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In their infinite wisdom, the founding fathers foresaw the need for the citizens of a representative democracy to have a means for redressing their grievances. Although elected by a majority, members of a governing body might hold views on specific issues that are inconsistent with the majority of the electorate, thus the right to petition was included in the first amendment of the U.S. Constitution. Without this right, citizens who are in a political minority have no recourse for addressing their grievances. Sadly, the Maryland General Assembly is entertaining two bills, SB 673 The Referendum Integrity Act, and SB 706 A constitutional amendment which will increase the number of signatures required for a ballot referendum by 400 percent. These are both controversial bills , which would greatly impede the citizen’s ability to exercise their constitutional rights. Governor Martin O’Malley cynically called the referendum process “too easy”, after calling for more restrictions on the referendum process. O’Malley and the Maryland Democratic monopoly won on all the ballot initiatives last November. Granted, there was considerable controversy regarding the several ballot initiatives as well as the signature petitions for getting a third party U.S. Senate candidate on the ballot. As unpleasant as these issues were, it’s questionable if they warrant placing insurmountable hurdles in front of a constitutionally guaranteed right.
In Montgomery County’s recent history, there have only been two instances, of victories for conservative causes and both were achieved through the right to petition. The first is the “Ficker Amendment” which prohibits the Montgomery County Council from increasing property taxes above the inflation index without a unanimous vote. The political reality of one-party Democratic control of the county however, dictates that even though the public agreed with the policy, the Ficker Amendment will never be triggered. The reality is that party line voters continually re-elect representatives that they don’t necessarily agree with, and the petition system serves as a safeguard to protect them from their own poor judgement!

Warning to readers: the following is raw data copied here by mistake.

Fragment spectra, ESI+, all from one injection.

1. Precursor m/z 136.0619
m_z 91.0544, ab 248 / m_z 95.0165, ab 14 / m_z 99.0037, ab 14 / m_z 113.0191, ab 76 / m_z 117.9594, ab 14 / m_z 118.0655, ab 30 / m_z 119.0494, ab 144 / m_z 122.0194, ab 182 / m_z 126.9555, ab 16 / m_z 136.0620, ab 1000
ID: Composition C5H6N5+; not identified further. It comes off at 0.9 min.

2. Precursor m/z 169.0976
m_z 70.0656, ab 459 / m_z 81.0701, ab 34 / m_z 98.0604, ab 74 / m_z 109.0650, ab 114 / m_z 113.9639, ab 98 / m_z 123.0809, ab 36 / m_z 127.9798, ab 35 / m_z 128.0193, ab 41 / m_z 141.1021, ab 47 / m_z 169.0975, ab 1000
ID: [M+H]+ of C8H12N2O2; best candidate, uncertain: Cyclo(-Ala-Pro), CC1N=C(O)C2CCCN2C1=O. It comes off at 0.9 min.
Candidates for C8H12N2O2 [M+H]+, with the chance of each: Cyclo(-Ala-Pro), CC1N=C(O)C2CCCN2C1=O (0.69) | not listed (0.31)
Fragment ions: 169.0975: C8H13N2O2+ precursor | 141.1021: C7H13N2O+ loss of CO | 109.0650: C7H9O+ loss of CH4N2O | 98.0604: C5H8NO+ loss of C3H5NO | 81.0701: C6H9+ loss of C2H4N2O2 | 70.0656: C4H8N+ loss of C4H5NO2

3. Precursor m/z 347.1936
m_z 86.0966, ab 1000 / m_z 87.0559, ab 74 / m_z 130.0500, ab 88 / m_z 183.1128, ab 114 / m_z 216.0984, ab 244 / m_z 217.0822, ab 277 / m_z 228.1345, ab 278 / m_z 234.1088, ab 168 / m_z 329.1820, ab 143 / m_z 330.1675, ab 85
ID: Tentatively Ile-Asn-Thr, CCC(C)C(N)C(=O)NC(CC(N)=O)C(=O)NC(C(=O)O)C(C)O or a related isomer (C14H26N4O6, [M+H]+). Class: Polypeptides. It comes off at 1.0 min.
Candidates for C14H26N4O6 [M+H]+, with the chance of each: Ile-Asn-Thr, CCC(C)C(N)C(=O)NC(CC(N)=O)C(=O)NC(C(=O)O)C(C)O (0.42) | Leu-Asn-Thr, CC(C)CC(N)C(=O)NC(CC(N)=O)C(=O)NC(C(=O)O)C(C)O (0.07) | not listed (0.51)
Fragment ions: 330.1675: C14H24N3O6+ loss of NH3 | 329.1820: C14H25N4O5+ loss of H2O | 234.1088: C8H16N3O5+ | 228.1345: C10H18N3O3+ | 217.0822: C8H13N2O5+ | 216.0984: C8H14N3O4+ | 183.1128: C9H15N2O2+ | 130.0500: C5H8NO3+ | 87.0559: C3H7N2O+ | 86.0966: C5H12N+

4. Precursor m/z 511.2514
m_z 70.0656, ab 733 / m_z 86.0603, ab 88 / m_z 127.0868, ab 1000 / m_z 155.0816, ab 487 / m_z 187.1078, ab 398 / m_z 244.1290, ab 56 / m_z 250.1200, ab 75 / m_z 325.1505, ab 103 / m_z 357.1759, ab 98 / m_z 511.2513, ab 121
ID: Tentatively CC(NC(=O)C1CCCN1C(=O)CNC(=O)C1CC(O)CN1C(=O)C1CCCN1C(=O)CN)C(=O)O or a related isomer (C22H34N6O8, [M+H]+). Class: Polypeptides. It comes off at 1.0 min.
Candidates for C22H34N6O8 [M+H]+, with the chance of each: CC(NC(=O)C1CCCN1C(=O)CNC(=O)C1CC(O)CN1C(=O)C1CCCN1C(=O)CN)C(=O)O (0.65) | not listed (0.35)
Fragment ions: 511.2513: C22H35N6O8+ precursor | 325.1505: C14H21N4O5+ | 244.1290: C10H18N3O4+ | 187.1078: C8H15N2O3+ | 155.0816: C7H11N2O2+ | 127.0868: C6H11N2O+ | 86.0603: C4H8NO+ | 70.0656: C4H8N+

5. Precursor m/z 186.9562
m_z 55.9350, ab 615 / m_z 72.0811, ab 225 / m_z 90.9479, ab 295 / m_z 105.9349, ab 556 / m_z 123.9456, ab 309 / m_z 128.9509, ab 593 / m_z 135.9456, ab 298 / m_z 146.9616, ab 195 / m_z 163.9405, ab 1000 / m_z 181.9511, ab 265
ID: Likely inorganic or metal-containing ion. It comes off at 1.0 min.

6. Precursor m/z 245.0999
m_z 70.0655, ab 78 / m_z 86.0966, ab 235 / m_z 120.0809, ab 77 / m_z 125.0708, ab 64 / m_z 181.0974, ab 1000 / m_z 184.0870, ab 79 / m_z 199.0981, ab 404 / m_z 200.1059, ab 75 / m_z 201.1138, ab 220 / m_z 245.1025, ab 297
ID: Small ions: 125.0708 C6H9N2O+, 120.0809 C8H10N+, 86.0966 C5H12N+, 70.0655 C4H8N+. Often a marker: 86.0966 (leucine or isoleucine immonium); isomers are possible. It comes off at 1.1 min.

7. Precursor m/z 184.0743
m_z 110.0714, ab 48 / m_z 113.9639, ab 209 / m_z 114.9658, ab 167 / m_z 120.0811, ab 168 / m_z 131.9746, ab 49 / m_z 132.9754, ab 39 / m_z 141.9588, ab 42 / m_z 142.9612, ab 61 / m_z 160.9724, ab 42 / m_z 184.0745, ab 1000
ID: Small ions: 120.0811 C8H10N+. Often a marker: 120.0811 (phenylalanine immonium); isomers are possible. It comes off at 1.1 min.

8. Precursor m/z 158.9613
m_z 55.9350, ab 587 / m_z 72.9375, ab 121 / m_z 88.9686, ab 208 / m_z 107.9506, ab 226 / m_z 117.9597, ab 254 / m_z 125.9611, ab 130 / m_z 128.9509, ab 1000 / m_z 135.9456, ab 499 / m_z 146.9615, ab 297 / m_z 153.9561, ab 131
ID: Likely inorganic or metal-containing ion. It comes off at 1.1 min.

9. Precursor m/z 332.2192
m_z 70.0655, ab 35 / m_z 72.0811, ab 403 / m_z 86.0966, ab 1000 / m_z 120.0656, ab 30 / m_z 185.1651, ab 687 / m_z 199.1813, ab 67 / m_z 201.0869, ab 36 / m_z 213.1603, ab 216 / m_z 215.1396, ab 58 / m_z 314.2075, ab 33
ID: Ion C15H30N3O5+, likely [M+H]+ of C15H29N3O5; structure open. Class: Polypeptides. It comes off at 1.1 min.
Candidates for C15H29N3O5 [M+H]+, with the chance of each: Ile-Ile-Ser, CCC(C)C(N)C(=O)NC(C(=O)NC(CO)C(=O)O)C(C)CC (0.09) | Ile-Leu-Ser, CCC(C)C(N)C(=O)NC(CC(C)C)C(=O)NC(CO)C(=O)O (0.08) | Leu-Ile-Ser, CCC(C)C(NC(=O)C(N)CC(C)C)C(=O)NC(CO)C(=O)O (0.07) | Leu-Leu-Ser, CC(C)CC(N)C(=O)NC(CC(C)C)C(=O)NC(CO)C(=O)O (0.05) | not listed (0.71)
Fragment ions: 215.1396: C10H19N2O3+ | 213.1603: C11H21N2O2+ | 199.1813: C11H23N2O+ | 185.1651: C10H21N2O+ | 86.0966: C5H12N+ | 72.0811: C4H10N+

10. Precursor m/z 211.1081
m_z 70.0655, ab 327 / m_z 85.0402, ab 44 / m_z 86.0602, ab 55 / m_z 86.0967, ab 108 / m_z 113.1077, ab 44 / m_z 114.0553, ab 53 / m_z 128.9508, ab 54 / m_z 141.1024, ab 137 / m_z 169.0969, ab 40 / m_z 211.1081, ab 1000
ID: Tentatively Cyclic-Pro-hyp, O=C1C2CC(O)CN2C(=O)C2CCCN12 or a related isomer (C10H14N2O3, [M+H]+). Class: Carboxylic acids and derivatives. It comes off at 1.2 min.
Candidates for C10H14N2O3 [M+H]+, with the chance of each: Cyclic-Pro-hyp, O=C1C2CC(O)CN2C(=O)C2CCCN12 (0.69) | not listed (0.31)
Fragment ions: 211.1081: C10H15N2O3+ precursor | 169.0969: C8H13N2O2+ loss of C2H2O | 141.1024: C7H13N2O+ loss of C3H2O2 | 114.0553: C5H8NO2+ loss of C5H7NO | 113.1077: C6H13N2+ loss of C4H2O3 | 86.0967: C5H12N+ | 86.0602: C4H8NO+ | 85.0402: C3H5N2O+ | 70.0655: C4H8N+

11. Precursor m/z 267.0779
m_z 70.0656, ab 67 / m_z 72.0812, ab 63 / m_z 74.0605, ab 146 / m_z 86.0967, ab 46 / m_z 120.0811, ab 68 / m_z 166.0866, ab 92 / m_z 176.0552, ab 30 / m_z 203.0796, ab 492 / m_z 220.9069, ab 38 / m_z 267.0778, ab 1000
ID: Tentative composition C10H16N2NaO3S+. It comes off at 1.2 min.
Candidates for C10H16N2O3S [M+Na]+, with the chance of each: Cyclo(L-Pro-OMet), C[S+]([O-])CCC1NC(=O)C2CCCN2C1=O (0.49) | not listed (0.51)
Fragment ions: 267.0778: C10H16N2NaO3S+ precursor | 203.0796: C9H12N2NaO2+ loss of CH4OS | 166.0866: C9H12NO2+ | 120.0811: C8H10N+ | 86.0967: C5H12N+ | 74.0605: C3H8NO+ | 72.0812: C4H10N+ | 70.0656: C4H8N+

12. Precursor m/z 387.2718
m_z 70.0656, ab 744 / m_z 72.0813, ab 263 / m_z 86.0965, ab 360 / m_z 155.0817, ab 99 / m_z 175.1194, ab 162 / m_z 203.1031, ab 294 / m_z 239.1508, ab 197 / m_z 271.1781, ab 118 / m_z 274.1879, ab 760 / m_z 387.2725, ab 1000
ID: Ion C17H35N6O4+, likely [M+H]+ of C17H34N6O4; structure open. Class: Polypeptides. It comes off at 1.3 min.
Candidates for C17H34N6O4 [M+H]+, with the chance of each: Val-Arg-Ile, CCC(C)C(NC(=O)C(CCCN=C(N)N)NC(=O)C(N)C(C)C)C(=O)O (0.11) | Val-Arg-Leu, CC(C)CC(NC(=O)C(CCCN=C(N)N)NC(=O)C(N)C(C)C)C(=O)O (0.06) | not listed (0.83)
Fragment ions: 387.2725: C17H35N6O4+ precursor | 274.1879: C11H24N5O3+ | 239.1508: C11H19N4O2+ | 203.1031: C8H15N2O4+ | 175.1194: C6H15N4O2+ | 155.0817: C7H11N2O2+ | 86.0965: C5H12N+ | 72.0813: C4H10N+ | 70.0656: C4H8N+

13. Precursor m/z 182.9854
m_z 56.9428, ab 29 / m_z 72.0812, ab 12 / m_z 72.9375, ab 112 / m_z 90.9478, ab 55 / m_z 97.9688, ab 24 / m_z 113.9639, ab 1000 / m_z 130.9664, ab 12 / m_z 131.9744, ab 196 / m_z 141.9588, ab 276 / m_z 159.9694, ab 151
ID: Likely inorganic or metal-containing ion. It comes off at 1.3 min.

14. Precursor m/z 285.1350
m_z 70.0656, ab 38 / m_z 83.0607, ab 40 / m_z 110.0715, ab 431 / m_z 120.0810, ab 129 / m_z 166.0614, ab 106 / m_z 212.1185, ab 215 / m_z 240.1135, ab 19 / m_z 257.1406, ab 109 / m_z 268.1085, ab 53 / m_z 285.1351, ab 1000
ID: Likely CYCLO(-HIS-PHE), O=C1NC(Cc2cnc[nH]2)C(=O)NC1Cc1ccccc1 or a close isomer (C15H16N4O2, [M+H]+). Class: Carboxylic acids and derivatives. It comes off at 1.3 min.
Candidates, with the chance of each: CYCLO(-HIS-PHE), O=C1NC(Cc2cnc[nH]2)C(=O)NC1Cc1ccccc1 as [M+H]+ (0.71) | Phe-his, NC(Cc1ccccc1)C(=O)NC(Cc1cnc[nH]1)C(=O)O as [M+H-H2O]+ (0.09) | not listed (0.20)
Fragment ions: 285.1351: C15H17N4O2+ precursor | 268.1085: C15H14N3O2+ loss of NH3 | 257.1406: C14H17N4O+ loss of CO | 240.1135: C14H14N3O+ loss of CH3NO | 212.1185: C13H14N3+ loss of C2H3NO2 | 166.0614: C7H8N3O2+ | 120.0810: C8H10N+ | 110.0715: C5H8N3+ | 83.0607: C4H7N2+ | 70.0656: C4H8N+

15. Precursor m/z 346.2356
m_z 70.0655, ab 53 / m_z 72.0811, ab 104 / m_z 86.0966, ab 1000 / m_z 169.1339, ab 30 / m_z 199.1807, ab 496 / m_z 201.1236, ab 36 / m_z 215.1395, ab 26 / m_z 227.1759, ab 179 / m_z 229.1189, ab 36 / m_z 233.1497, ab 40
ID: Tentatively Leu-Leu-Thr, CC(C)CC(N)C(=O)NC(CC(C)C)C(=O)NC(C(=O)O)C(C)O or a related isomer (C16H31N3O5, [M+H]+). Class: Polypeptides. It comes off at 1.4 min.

The second instance of a successful petition campaign dealt with striking down a Montgomery County Council plan for charging fees for using county EMT ambulance services . Even in the face of unethical voter intimidation tactics on the part of the county government the voters spoke clearly and upheld the initiatives thus striking down the fees, or did they? Just two years after losing a vicious ballot fight over ambulance fees, the Democratic County Executive and County Council decided to implement the fees anyway. They bribed the only opposition group willing to take them to court by offering them the private use of county vehicles. The system almost worked here. The only thing preventing Montgomery County from being a textbook example of democracy in action is the absence of a balanced political electorate and a lack of adherence to the will of the voters on the part of it’s elected officials.
Granted, not every issue deserves to be validated by appearing on our election ballots, but at the same time, no government instituted impediments should be so great as to shut the voices of the people out of the process. Reactionary legislation that limits our rights as citizens is never a good idea.
Tags: ballot initiatives, first amendment, petition Martin O'Malley, Referendum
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